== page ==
Journal archives for February 2018

February 05, 2018

Blue Moon

Mad dogs and Englishmen
Go out in the noonday sun!
Goukamma on the 1st of February with a forecast temperature of 27 degrees was always going to be a bit of a gamble. Fortunately a fresh and cool southeaster made its appearance fairly early on in the day. In the hollows where the breeze doesn’t penetrate, the mercury must have soared high into the 30’s. Most of the Rollercoaster is along the ridges, so we weren’t too uncomfortable for long periods.

We met up with Lize and Rudi von Staden at the Wild Oats Garage and drove to the parking on the shores of Groenvlei. They are down here on holiday. Lize is in charge of the Red List and the assessment of all our plants in terms of threat status. The Outramps were thin on the ground for various reasons, including a broken arm, international visitors, removal of a basal cell carcinoma and a visit from the farrier, so Dave and I represented the Group. It wasn’t long before Rudi and Dave discovered a common passion for birds and trail-running and of course the plants, which kept them chatting for most of the day.

At the top of the steep path, there was a sign saying “No entry – Danger”. Having come to do plant monitoring, we ignored this and really, there was absolutely no danger. This is a bad case of “Crying Wolf”. I know the place like the back of my hand, having hiked at Goukamma since 1970, but at times it was quite tricky finding the track in the rapidly regenerating veld. Good rains over the last month or two, have brought the resprouters out in force and there was a very attractive grass (Stipagrostis zeyheri) all over the Reserve. There is relatively little erosion, probably because the rain has generally been quite light.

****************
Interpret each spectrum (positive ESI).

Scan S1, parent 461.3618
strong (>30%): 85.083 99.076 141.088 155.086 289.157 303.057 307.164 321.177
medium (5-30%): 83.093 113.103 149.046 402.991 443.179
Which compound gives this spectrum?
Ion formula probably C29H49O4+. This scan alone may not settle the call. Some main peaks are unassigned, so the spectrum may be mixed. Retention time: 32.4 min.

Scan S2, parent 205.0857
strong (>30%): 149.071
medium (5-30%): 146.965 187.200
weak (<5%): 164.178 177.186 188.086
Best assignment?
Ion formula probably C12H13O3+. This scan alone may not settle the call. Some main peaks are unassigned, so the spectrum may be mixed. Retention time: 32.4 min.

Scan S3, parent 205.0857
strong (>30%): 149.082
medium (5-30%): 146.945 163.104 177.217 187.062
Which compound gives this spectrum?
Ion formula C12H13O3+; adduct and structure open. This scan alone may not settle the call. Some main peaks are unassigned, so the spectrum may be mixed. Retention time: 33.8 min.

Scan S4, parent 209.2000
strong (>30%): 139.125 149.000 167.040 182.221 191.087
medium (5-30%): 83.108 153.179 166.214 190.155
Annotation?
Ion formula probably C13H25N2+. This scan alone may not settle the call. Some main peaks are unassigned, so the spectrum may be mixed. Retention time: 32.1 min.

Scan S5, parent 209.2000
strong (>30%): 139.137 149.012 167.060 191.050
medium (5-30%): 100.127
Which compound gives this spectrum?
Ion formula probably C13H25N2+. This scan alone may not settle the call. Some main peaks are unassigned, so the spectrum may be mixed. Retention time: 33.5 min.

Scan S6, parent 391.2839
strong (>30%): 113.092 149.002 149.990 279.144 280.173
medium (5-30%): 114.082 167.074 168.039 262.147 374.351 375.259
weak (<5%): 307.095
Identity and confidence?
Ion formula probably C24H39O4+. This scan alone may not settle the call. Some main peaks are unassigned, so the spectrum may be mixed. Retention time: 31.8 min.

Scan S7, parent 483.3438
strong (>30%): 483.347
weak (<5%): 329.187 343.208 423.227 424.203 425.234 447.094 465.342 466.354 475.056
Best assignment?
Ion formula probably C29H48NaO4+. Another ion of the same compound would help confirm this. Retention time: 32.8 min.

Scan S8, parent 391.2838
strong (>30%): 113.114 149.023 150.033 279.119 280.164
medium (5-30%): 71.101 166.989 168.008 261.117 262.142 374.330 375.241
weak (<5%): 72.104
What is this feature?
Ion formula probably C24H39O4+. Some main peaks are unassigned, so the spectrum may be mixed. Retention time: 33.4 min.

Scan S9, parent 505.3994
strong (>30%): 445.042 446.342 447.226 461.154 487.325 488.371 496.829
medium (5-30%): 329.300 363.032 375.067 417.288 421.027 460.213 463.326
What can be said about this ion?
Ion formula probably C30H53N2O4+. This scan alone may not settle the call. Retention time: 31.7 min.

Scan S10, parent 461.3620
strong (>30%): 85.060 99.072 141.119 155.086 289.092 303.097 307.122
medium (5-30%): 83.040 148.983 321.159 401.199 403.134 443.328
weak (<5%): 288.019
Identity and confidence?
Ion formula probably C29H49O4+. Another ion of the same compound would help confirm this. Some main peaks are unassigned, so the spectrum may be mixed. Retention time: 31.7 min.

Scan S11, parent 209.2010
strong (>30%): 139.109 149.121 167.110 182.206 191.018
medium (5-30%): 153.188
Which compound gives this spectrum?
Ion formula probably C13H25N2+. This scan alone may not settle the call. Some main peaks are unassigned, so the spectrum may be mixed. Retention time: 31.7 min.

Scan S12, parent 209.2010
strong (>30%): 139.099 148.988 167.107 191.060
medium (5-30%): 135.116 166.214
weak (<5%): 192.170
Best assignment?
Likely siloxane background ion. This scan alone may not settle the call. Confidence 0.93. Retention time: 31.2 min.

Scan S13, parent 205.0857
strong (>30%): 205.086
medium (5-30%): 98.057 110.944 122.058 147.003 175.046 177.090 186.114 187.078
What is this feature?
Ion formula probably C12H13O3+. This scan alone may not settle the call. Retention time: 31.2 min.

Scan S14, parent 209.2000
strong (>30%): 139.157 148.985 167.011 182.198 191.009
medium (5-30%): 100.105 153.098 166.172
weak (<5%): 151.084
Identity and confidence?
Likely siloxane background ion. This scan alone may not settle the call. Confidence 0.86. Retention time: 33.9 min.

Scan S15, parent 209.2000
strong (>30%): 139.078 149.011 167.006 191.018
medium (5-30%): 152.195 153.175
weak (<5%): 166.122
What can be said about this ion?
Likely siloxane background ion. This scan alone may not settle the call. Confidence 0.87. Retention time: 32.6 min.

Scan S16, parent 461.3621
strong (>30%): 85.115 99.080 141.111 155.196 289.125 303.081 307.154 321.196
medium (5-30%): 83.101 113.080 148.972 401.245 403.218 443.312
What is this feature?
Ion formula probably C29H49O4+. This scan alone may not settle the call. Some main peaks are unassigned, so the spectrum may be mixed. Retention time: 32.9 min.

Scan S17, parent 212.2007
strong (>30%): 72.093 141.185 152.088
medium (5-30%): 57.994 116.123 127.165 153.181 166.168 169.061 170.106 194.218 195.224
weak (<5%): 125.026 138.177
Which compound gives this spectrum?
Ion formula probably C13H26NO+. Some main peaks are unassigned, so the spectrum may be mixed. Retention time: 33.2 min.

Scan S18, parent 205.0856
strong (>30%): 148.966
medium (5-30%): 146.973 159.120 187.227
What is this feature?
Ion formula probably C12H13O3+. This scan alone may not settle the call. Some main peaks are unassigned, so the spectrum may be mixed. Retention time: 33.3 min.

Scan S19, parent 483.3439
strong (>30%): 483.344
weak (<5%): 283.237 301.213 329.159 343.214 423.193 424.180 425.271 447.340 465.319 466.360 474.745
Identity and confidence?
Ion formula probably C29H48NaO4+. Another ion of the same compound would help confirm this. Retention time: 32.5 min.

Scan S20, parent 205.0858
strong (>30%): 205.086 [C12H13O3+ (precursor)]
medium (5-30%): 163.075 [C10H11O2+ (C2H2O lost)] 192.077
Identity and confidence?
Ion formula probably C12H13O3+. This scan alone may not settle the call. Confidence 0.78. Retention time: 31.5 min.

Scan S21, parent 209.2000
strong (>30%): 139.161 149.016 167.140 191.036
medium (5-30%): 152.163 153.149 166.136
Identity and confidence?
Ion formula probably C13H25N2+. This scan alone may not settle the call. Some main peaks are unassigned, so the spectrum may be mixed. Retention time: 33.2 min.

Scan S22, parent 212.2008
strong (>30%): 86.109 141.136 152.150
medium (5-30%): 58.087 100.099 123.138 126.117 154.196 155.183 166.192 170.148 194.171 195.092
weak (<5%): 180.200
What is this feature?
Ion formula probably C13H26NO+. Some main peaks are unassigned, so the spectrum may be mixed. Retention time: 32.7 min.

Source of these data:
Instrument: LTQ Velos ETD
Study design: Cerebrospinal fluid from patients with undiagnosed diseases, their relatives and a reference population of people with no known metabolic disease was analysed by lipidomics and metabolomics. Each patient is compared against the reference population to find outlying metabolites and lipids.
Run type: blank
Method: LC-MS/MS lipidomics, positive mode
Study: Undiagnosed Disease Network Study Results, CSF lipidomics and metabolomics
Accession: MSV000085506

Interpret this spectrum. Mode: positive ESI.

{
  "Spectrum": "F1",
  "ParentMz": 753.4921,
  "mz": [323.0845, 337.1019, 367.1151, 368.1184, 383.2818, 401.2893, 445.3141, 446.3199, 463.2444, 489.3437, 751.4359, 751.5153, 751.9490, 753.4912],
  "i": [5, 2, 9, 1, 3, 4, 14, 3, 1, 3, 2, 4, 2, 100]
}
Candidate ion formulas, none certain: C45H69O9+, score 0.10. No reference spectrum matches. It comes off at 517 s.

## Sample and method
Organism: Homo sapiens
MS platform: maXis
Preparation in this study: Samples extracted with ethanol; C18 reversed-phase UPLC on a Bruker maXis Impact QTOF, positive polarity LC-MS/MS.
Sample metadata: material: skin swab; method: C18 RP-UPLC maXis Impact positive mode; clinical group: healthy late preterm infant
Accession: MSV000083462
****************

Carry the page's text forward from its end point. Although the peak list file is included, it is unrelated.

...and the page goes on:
Dave has taken on the Rutaceae and the Phylicas for the Outramps and chatted to Lize about sources of information about these Families and Genera. It was during this conversation, that he mentioned that he was toying with the idea of taking on the Muraltias as well. The last Muraltia revision was done in 19 voetsek. The Rutaceae are vaguely manageable, but the Phylicas are extremely difficult. Adding the Muraltias to the “Flylickers”, made me wonder if Dave has a death wish. He must certainly be a risk-taker of note. But Lize was full of helpful ideas on sources of info, which will make life very much easier, if he does decide to go that route.